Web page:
Insurance and Billing

Facts on Deductibles, Co-payments, and Coinsurance

Deductibles, co-payments and coinsurance provide ways to share the cost of medical care, making coverage affordable.


Deductibles are provisions that require the member to accumulate a specific amount of medical bills before benefits are provided.

For example, if a member’s policy contains a $250 deductible, the member must accumulate $250 in covered expenses before reimbursement begins. Most traditional plans feature a $200 to $500 deductible, and then pay 80% to 100% for covered services. With most plans, the higher the deductible, the lower the premium.


A co-payment is usually a fixed fee ($5, $10, $15, $20) the member pays to providers at the time covered services are performed. The level of co-payment is determined by the benefit option. Co-payments are applied to office visits, emergency room visits, hospital admissions and other medical care under some products.


After deductibles are met, the plan begins paying a percentage (usually between 80% to 100%) of covered services. The remaining amount, called coinsurance, is borne by the member. Coinsurance is a form of cost sharing.

What is Coordination of Benefits?

Coordination of Benefits is a common provision in most benefit plans. It applies when a member has more than one health coverage plan in effect at the time services are rendered. Specific, industry-wide rules exist for determining which plan pays first (primary) on these expenses and which plan pays next (secondary).

Additional rules for determining which plan pays first are, generally:

  • For your health expenses, your plan pays before your spouse’s. Medicare usually pays first, if you are not covered by a plan through someone’s active employment.
  • The plan of the spouse who has the earliest birthday in the year pays first on children. If two carriers can’t agree on who pays first, the coverage which has been in effect the longest pays first.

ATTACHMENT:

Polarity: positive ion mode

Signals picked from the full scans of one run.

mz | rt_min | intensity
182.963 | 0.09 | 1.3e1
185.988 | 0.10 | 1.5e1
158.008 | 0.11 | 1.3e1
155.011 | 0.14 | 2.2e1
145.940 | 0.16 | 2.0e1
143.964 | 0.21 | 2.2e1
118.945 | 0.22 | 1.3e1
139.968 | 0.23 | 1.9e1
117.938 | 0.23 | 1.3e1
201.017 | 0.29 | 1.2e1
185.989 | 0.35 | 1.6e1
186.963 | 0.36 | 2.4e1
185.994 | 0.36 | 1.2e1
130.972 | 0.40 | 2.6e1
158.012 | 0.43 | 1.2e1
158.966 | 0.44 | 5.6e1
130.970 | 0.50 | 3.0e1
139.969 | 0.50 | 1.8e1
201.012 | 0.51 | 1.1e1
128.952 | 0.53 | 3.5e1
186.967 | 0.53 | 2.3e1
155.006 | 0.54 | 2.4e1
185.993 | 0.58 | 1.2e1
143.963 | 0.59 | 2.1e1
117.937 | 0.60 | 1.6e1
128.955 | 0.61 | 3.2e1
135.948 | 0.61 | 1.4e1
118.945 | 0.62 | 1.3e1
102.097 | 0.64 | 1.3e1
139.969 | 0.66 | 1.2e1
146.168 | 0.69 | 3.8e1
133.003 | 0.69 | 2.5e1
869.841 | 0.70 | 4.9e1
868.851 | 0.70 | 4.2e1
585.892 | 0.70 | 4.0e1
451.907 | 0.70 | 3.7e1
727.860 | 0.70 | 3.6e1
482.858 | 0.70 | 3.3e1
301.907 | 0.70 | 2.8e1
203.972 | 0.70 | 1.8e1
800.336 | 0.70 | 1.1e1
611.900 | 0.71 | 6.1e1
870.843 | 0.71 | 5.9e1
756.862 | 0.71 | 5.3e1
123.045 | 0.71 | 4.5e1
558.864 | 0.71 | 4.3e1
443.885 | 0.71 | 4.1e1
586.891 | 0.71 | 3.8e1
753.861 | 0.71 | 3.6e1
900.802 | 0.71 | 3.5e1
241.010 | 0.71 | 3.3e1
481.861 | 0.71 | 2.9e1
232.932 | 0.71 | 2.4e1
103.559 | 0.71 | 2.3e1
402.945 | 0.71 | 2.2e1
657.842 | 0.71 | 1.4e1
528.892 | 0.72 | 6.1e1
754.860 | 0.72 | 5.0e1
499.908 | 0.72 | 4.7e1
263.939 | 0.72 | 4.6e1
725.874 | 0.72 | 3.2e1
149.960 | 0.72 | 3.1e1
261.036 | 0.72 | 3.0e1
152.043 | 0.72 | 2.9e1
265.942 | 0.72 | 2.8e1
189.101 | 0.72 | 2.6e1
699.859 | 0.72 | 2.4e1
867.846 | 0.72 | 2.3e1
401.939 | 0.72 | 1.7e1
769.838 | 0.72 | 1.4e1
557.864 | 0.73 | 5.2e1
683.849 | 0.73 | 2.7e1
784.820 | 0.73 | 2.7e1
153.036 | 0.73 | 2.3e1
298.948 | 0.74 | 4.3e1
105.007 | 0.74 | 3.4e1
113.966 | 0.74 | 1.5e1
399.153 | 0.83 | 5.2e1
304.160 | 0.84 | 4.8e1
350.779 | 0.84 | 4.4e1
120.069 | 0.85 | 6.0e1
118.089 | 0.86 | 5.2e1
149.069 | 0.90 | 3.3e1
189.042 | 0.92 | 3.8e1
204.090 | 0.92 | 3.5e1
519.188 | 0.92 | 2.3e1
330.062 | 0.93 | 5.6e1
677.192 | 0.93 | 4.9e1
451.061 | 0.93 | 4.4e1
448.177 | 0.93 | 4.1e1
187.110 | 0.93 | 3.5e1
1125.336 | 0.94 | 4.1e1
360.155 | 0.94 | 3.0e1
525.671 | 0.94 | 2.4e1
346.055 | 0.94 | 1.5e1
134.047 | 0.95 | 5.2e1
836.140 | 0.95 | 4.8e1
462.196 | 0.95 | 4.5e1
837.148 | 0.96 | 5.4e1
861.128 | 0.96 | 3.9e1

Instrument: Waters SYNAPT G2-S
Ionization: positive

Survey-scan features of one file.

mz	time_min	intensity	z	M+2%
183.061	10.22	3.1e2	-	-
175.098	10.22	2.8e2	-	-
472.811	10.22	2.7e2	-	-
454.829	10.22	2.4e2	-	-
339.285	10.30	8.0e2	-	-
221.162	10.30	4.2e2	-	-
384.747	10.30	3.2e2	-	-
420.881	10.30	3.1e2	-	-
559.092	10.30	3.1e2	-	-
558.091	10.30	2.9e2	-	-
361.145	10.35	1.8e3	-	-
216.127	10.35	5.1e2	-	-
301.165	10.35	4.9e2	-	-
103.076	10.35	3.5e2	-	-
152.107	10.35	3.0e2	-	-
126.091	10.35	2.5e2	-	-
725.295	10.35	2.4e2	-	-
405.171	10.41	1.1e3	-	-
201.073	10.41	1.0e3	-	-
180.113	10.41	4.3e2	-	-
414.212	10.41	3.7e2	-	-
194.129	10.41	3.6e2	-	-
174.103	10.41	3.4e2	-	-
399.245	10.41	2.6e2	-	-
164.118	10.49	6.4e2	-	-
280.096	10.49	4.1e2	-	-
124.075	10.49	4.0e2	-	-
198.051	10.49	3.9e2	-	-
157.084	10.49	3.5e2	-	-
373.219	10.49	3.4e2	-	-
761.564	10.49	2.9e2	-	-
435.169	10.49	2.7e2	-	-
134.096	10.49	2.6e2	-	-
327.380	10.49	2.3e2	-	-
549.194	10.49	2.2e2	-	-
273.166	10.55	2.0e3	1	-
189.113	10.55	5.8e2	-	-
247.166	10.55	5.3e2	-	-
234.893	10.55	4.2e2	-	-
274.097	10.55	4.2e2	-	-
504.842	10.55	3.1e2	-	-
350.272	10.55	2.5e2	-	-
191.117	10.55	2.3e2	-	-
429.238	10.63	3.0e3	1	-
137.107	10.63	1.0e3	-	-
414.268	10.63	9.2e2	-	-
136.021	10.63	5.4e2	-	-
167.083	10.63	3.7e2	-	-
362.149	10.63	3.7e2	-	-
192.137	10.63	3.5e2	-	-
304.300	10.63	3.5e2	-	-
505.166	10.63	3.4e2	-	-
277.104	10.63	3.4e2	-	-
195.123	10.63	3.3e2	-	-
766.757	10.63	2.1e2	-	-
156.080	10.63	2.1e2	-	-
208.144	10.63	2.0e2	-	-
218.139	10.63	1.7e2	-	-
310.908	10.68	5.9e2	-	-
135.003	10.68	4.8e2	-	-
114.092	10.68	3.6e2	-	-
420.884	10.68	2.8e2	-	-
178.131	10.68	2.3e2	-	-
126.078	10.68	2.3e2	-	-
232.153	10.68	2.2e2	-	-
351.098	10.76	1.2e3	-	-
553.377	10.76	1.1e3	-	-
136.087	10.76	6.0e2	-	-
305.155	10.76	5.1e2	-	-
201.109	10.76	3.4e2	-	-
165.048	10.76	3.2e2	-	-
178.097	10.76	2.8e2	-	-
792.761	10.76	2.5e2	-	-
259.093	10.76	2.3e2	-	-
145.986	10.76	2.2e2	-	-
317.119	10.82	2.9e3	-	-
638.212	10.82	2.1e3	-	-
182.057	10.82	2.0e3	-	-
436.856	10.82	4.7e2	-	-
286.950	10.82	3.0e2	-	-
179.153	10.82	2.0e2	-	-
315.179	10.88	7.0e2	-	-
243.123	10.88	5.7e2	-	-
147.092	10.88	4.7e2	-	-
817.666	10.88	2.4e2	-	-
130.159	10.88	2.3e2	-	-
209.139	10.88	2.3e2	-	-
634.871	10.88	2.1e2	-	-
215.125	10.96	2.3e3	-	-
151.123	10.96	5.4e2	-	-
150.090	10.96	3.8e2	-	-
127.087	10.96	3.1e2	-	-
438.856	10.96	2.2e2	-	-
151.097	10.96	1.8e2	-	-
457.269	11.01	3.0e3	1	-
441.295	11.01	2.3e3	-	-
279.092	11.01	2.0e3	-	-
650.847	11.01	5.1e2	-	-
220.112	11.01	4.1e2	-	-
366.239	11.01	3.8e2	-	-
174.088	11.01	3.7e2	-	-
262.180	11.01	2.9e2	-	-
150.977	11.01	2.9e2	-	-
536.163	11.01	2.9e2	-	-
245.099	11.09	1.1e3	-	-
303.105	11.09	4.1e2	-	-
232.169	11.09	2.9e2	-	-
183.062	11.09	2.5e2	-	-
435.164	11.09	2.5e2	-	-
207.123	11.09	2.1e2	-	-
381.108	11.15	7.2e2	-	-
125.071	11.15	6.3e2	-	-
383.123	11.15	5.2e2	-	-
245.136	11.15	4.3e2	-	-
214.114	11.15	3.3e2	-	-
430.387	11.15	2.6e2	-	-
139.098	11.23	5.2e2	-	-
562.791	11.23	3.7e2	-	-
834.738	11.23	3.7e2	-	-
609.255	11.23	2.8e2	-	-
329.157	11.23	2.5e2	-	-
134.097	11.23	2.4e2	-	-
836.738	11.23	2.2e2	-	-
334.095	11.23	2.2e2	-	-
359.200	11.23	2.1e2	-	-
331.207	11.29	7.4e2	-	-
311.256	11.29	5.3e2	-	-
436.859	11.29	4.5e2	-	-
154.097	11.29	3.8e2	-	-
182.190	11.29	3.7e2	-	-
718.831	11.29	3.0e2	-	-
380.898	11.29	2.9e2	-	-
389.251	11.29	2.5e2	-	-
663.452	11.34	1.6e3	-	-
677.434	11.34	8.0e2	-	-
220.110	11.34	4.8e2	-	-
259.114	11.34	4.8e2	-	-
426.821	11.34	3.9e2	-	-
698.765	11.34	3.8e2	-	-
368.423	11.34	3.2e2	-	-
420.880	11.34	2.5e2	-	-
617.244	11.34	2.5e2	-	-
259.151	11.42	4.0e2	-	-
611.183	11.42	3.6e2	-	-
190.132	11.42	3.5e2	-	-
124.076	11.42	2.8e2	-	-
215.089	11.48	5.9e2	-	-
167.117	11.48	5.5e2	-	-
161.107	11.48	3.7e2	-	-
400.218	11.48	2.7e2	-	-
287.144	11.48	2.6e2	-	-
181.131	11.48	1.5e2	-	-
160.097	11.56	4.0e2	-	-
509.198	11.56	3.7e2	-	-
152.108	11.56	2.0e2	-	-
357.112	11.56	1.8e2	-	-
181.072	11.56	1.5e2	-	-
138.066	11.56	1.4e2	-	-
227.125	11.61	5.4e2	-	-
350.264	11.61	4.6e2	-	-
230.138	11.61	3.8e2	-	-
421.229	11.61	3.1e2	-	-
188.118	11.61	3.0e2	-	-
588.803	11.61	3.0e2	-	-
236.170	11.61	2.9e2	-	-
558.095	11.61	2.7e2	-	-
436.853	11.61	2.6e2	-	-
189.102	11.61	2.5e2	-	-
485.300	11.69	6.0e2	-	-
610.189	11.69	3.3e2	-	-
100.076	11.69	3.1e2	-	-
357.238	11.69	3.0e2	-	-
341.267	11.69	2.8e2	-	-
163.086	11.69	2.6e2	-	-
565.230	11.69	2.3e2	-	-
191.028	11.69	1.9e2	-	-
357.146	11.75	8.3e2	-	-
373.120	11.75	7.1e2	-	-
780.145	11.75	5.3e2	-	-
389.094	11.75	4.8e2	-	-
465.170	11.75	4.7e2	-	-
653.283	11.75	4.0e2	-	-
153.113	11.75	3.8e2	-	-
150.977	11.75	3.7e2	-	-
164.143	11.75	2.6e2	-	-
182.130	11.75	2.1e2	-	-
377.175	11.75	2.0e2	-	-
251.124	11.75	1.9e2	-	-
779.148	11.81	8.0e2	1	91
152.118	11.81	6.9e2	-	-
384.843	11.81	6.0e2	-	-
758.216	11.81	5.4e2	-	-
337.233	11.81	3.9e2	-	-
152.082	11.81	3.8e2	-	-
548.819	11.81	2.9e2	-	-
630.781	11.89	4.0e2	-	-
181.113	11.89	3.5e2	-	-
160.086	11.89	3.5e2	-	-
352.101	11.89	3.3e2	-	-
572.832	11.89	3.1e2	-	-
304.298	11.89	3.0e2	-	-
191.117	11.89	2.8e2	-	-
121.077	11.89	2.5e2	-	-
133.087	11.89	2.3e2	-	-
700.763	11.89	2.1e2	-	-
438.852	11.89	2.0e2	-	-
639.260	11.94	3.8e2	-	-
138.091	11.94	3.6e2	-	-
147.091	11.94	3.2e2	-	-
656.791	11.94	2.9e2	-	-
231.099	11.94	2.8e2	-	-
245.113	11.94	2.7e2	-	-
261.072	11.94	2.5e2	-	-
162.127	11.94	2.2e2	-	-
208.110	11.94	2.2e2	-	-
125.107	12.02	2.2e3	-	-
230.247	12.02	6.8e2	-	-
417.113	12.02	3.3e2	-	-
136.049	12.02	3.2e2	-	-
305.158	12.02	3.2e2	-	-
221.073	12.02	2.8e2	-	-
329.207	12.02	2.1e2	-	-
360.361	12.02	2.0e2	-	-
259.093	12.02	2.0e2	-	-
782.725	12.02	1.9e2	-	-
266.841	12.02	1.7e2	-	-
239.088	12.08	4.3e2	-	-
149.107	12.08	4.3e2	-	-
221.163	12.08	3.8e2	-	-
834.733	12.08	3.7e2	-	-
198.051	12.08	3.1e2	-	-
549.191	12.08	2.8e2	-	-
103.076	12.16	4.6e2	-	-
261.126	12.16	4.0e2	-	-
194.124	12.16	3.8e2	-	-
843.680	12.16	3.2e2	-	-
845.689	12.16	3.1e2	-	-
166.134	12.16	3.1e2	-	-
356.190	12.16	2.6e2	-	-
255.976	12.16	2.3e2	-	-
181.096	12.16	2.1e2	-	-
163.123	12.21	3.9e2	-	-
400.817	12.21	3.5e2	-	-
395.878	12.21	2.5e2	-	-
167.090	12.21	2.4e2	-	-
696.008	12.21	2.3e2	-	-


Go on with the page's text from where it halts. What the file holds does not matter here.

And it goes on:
Tips on Knowing the Rules

  • Read your plan documents and get a good understanding of what they mean. Speak with your employer or customer service representative if it gets confusing.
  • Some plans will coordinate (or pay as secondary) up to charges. Others will only coordinate (or pay as secondary) up to what they would have paid if they had been primary. You will have a good chance of getting all of your expenses covered if a secondary plan coordinates up to charges.
  • Don’t be disappointed if the combination of all your coverages do not pay more than the amount of the original bill. Your health coverage was designed to help with your health care expenses, not provide extra income.
  • If you are covered by two managed care plans, such as a combination of HMOs or Point of Service Plans, you may be able to maximize your benefits by choosing the same primary care physician in both networks. You may find your secondary plan will pick up the office visit co-pays, emergency room deductibles and hospital admission co-payments you pay out of your pocket (under your primary plan) when care is properly coordinated under both plan’s rules.

In some instances, a person may have three plans in effect at the same time. This is common for persons who become Medicare-eligible while their spouse is still actively employed. In this instance, the actively employed spouse’s plan pays first (because federal law requires it), and the retiree’s Medicare coverage pays second. Then, a benefit sponsored by the retiree’s employer pays third (tertiary), after Medicare.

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